Ever been so hungry that you could hardly wait until the packaging was removed from your food? Don’t worry, this will soon be something of the past.
Researchers and companies have been working for a while now on edible, cost-effective food films as a way to tackle food waste and plastic pollution. Now, an international team has taken it a step forward, creating a film based on sodium alginate – a well-known naturally occurring seaweed biopolymer.
Sodium alginate is a carbohydrate that can be used to form packaging fils, says Rammohan Aluru, a co-author of the paper describing the material, in a statement. It’s also stable enough to serve as packaging.
Alginates are refined from different species of brown seaweeds such as the giant kelp Macrocystis pyrifera and Ascophyllum nodosum. They are currently used in many industries such as food, fertilizers, textile printing, and pharmaceuticals. Even dental impression material uses alginate as its means of gelling.
The film, created with natural ingredients, is safe for health and the environment, is water-soluble, and can dissolve by almost 90% in 24 hours. The researchers crossed-linked the alginate molecules with linked with a natural antioxidant ferulic acid, making the film strong, homogeneous, rigid, and capable of prolonging the life of the products.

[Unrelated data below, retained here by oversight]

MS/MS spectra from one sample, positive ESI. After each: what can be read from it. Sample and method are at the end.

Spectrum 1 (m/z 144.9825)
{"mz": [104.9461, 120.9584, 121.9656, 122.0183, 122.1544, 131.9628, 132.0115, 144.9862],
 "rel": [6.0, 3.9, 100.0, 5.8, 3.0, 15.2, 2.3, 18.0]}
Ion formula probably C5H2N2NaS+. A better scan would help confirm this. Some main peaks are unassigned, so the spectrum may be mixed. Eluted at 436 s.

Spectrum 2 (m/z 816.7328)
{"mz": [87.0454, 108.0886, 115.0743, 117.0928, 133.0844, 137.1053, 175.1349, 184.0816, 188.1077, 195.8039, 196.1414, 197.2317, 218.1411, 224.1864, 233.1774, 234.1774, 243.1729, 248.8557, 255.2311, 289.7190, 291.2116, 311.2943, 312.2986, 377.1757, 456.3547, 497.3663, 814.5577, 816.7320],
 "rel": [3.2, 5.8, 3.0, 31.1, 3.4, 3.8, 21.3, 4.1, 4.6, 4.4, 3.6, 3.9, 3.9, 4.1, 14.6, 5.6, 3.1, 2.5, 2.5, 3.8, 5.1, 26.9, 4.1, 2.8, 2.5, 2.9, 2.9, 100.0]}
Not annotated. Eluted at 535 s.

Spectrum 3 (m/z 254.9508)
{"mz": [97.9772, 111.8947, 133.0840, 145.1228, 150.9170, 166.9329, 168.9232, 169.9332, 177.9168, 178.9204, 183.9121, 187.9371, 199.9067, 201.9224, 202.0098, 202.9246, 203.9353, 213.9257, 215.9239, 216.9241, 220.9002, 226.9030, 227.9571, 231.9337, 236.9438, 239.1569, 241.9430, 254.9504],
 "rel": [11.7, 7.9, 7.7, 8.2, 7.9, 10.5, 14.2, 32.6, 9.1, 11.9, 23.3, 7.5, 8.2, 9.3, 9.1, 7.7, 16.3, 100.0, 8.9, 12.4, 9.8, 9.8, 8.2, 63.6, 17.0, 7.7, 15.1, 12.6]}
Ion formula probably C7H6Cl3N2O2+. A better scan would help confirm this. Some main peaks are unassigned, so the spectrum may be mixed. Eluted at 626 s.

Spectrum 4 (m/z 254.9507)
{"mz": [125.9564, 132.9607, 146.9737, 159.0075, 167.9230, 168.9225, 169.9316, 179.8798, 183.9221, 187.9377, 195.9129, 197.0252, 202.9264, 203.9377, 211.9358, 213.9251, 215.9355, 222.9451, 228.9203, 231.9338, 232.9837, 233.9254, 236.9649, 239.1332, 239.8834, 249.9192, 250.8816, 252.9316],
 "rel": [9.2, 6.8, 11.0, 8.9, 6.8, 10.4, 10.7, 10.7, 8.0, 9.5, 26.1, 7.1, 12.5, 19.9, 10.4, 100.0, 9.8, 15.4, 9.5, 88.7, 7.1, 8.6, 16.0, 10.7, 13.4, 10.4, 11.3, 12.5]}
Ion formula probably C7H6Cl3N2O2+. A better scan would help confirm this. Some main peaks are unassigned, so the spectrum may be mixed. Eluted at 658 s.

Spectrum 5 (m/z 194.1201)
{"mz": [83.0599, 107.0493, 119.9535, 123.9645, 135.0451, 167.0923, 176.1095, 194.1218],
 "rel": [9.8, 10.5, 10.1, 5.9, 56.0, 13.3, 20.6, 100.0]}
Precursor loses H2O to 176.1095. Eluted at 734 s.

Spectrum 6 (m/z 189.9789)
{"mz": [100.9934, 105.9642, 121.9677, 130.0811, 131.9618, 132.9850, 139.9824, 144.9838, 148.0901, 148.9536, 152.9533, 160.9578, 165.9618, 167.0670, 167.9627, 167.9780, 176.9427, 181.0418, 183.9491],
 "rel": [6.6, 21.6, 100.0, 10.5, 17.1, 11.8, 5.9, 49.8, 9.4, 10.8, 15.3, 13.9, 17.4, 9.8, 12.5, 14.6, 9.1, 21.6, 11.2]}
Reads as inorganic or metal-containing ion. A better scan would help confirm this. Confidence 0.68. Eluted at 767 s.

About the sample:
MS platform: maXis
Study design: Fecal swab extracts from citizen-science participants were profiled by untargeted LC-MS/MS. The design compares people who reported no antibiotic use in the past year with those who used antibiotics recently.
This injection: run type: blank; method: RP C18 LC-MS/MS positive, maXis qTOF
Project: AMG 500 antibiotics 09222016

Grigory Zyryanov, professor at Ural Federal University and co-author of the paper, said the film keeps food fresh for a longer time thanks to its antioxidant components that slow down the oxidation processes. Plus, natural antiviral agents obtained from garlic, turmeric, and ginger can be added to the film to prevent the spread of viruses and extend the shelf life of food, thus granting it anti-pathogen properties while maintaining its all-natural appeal.
The researchers said the film could be produced without any special requirements, making it accessible by food producers and film manufacturers. They could even be produced at a polymer production plant, Zyryanov argued. And if there’s an ocean nearby, it would be even simpler for any industrial manufacturer to create the films at low cost.
The new film is part of a much larger trend of innovating research being done on edible bio-films or coating materials – with a key role in food preservation, manufacturing, and extending the shelf-life of food materials. They are eco-friendly, easily degradable, and don’t cause health issues even if you forgott to remove them. But most importantly, they would help rid us of our dependence on plastic: a whopping 40% of the plastic we produced is used for packaging.
Expanding the use of bio-films and coating materials would help address food waste, a growing problem. The UN estimates that around one-third of the world’s food is lost or wasted every year. While harvest and retail are usually the main problems, a significant amount of food is also wasted at purchase and consumption. Plus, the food films would help tackle plastic pollution, which grows every year.
Several startups have been working with them for a while now. Evoware is looking at using seaweed to create a plastic-like packaging that can be safely eaten, while Loliware has created edible cups out of seaweed and has now branched to straws. Skipping Rocks Lab is also working to replace the plastic water bottle with a seaweed alternative.
The study was published in the Journal of Food Engineering.